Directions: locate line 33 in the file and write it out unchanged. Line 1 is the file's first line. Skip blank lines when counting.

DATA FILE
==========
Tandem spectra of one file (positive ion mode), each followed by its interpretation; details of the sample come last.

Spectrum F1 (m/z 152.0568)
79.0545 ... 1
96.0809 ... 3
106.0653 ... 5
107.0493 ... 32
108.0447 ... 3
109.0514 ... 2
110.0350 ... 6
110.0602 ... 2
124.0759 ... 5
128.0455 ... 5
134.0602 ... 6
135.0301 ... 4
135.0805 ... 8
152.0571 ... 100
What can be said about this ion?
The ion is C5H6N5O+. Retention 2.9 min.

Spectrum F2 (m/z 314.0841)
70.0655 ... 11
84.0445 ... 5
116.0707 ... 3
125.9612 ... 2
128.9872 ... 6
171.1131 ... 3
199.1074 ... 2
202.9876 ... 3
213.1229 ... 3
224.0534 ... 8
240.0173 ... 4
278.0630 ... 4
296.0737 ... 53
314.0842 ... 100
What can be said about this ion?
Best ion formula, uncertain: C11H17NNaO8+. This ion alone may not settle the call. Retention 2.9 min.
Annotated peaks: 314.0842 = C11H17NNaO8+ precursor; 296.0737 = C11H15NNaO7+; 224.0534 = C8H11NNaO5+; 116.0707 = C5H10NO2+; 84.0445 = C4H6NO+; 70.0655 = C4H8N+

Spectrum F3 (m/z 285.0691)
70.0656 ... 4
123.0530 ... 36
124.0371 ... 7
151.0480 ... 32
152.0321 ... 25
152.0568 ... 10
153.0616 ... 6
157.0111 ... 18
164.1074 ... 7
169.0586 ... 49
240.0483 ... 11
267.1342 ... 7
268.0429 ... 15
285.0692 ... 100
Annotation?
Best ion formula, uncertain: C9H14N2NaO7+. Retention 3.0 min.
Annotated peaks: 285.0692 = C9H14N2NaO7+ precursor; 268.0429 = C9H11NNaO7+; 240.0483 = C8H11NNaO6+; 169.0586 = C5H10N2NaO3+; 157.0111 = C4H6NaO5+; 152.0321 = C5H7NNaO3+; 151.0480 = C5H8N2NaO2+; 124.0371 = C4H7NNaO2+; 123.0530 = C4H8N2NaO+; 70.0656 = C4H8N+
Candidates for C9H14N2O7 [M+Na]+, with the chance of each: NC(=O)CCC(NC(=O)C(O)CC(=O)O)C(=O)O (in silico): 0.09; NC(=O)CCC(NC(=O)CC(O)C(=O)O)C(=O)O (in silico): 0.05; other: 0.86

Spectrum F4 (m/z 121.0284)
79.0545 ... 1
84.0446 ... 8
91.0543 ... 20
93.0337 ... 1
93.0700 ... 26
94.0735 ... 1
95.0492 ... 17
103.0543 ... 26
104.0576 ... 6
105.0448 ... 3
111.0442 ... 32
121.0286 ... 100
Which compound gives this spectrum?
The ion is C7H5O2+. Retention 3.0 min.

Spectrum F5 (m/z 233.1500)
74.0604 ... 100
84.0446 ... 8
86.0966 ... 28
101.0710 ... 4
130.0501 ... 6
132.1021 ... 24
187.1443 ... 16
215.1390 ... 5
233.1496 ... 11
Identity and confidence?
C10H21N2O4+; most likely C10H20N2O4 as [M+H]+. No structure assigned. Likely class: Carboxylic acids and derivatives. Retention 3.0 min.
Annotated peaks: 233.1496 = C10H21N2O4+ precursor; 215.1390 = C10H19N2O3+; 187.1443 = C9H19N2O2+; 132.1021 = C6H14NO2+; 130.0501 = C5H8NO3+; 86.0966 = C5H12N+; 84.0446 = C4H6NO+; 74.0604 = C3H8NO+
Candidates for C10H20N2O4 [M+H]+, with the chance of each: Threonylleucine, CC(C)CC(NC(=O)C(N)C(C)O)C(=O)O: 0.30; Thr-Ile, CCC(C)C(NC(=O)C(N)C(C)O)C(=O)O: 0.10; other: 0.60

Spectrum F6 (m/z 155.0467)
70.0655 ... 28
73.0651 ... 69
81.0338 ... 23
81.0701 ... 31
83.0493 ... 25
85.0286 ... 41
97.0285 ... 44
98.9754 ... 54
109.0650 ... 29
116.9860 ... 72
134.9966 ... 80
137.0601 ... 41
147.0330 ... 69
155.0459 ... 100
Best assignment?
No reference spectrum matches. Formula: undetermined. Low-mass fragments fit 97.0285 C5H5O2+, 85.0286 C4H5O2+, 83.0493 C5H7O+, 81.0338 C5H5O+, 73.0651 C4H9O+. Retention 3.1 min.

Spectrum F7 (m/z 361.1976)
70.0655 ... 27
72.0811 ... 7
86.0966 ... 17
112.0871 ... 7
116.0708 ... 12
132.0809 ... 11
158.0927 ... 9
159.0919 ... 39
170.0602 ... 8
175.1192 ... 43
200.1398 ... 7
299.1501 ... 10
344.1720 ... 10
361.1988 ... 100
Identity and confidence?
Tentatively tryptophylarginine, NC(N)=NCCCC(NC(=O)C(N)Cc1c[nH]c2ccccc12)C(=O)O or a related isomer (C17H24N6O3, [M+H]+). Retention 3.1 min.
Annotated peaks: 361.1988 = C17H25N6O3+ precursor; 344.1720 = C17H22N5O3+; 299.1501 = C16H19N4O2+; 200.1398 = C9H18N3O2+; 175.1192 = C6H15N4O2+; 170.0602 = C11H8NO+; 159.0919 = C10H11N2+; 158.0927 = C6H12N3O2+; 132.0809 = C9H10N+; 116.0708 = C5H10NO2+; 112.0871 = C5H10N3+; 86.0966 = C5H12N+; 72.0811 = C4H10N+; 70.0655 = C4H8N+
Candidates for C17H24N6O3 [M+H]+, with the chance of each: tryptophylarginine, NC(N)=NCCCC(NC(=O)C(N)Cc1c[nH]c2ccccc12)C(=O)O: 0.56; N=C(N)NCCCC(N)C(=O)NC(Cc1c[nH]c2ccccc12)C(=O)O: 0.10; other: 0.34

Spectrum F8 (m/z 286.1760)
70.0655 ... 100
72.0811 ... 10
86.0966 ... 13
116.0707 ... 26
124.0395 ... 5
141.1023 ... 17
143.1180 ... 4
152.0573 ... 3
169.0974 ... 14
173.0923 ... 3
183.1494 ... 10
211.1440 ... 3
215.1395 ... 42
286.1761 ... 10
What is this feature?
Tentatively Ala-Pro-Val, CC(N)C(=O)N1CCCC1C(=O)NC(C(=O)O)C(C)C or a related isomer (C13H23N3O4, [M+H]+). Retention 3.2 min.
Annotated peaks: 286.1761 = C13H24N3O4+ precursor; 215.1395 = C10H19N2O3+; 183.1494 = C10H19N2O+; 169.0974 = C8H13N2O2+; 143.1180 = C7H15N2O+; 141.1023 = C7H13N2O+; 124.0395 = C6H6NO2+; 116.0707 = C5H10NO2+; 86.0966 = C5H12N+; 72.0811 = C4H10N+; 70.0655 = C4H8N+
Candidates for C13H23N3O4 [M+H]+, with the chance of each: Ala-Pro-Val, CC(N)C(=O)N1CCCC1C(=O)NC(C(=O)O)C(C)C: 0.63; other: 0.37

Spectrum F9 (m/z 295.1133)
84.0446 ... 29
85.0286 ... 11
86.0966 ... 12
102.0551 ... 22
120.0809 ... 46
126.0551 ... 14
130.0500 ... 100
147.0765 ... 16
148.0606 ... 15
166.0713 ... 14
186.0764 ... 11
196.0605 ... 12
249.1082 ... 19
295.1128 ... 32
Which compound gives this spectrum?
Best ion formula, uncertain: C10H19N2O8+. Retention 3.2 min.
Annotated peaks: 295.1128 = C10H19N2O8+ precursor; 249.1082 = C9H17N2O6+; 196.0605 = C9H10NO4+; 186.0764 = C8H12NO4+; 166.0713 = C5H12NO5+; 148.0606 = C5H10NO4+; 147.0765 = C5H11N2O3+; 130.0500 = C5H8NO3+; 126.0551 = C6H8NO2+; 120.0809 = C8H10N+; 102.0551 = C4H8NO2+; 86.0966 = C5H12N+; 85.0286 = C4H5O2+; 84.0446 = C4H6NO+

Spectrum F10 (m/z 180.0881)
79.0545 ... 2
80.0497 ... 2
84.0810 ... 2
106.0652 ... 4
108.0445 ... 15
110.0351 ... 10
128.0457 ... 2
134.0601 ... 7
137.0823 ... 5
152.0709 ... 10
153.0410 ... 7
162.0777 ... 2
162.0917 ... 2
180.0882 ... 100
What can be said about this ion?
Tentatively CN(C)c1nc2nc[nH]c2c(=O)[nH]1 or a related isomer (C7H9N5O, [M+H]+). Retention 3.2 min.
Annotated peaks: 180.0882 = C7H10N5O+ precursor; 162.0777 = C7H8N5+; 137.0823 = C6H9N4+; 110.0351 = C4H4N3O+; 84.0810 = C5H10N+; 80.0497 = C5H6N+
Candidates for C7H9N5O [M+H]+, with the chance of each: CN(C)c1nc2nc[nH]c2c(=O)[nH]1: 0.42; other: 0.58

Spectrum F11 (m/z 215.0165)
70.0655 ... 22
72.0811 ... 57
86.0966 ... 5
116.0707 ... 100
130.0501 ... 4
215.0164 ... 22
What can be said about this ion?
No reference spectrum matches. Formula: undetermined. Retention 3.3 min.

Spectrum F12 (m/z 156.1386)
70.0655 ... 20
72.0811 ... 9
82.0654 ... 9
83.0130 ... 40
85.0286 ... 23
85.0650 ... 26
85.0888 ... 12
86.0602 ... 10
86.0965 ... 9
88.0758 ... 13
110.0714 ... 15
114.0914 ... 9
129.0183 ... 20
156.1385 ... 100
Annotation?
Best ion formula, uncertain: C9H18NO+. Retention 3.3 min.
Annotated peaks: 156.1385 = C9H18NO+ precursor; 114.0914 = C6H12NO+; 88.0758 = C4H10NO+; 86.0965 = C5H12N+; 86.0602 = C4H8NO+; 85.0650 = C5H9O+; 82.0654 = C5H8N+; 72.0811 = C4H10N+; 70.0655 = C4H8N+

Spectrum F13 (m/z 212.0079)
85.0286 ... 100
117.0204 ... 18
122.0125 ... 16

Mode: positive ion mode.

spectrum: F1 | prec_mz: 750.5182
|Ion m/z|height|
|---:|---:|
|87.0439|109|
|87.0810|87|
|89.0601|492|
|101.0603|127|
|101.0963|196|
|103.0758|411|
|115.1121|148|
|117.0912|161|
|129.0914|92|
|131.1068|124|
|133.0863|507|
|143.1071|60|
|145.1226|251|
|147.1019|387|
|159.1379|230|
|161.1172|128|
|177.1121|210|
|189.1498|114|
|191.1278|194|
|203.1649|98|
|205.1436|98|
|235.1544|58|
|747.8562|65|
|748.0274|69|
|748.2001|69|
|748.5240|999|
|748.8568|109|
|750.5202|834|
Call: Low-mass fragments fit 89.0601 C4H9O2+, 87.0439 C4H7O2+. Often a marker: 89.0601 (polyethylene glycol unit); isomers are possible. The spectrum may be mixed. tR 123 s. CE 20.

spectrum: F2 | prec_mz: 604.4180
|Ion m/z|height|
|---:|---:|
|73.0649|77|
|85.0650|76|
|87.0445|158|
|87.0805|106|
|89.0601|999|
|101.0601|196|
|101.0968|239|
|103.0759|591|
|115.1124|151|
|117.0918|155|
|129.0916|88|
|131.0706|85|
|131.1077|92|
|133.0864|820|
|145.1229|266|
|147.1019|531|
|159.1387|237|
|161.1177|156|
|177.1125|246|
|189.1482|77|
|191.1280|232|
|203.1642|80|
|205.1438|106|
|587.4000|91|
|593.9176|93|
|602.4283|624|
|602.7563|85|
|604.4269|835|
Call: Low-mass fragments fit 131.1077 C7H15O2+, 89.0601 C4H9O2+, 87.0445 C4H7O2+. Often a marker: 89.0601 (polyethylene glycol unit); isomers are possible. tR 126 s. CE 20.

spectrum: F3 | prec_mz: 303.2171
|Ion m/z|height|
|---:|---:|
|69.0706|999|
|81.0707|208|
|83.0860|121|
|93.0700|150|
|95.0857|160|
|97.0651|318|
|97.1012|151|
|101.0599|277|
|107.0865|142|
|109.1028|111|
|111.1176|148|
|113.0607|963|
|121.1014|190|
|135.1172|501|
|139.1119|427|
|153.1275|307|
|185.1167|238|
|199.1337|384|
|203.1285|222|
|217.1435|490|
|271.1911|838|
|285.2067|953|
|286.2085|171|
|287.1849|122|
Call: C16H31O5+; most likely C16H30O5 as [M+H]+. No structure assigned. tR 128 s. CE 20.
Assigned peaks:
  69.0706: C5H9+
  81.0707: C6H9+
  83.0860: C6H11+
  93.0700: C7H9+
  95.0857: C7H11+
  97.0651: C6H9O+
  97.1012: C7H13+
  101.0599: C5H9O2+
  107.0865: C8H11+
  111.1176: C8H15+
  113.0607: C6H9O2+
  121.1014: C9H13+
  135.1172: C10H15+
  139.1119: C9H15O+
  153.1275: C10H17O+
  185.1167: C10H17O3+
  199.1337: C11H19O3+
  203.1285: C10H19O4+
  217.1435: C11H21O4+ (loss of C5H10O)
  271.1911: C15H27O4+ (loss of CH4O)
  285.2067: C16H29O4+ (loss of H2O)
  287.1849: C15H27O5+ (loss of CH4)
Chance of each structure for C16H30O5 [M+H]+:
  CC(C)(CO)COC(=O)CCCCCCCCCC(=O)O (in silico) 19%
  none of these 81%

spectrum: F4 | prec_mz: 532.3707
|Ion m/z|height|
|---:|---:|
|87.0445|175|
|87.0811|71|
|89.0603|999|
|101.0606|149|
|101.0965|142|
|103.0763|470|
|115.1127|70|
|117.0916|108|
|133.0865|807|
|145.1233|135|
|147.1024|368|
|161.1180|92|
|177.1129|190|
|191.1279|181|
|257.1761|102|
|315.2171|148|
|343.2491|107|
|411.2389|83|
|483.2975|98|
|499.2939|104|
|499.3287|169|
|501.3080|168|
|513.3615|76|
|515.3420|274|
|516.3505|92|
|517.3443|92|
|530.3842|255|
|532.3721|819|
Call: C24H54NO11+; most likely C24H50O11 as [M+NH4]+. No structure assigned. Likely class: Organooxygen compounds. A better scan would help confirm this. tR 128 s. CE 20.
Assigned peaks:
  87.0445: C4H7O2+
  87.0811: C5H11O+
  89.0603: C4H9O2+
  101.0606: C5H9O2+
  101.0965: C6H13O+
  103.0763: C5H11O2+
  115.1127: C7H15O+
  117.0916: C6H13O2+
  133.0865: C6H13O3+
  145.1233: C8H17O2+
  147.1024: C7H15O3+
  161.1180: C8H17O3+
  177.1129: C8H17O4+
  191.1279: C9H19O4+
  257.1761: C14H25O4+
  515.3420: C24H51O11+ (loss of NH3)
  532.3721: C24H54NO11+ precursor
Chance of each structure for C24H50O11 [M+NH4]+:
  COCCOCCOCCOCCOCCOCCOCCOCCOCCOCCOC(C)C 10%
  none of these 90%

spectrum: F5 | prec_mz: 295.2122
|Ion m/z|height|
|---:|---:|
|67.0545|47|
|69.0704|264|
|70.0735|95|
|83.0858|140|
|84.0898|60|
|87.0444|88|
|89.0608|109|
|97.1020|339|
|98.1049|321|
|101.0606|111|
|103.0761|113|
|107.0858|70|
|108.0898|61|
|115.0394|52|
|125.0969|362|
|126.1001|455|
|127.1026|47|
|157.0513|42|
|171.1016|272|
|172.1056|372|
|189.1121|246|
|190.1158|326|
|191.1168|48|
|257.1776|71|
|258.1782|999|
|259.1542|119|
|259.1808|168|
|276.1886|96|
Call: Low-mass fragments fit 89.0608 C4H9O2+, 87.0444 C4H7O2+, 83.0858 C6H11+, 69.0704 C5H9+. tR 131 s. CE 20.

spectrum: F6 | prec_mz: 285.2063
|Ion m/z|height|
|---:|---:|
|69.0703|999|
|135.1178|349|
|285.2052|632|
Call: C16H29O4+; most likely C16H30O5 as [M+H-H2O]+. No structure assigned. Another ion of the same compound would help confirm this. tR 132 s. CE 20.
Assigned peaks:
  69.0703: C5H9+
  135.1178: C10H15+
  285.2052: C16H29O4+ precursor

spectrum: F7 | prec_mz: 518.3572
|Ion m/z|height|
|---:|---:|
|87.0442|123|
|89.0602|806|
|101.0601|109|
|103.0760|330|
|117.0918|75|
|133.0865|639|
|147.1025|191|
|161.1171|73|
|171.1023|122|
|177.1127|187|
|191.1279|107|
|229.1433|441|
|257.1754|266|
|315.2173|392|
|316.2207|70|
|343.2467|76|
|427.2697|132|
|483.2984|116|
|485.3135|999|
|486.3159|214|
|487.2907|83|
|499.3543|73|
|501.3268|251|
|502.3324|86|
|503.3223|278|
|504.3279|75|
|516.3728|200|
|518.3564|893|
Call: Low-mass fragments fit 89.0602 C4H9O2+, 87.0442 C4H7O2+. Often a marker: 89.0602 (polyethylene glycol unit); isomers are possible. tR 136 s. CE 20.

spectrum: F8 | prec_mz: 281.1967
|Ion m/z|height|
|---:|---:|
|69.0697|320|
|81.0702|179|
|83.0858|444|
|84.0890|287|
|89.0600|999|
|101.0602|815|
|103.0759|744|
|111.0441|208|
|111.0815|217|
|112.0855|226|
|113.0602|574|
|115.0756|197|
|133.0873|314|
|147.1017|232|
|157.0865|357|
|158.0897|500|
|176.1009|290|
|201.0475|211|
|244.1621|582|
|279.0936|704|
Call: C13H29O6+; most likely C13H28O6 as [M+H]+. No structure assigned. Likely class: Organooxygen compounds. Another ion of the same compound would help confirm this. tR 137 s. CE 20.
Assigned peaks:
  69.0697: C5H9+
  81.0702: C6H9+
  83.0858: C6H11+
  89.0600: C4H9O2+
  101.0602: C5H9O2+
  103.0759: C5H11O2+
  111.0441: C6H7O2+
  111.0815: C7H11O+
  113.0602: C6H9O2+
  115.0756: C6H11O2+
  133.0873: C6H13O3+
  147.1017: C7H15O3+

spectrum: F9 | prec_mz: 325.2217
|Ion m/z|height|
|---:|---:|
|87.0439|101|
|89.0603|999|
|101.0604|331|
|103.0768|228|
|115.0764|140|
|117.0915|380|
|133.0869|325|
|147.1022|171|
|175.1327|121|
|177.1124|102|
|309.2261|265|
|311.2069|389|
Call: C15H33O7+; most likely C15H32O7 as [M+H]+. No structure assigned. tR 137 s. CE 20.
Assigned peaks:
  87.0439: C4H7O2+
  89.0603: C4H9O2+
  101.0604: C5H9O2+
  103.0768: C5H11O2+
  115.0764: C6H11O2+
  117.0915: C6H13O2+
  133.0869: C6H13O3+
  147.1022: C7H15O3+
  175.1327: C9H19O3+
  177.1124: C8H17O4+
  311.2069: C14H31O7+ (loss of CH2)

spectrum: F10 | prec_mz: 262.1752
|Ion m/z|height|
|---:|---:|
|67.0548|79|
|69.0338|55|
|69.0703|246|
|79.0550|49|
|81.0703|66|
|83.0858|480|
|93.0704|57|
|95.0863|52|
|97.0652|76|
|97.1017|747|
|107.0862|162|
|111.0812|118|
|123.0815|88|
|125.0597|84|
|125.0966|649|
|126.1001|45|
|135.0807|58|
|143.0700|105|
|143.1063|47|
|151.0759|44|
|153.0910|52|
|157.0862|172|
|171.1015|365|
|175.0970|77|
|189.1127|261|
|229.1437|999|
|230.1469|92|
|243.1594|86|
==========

314.0842 ... 100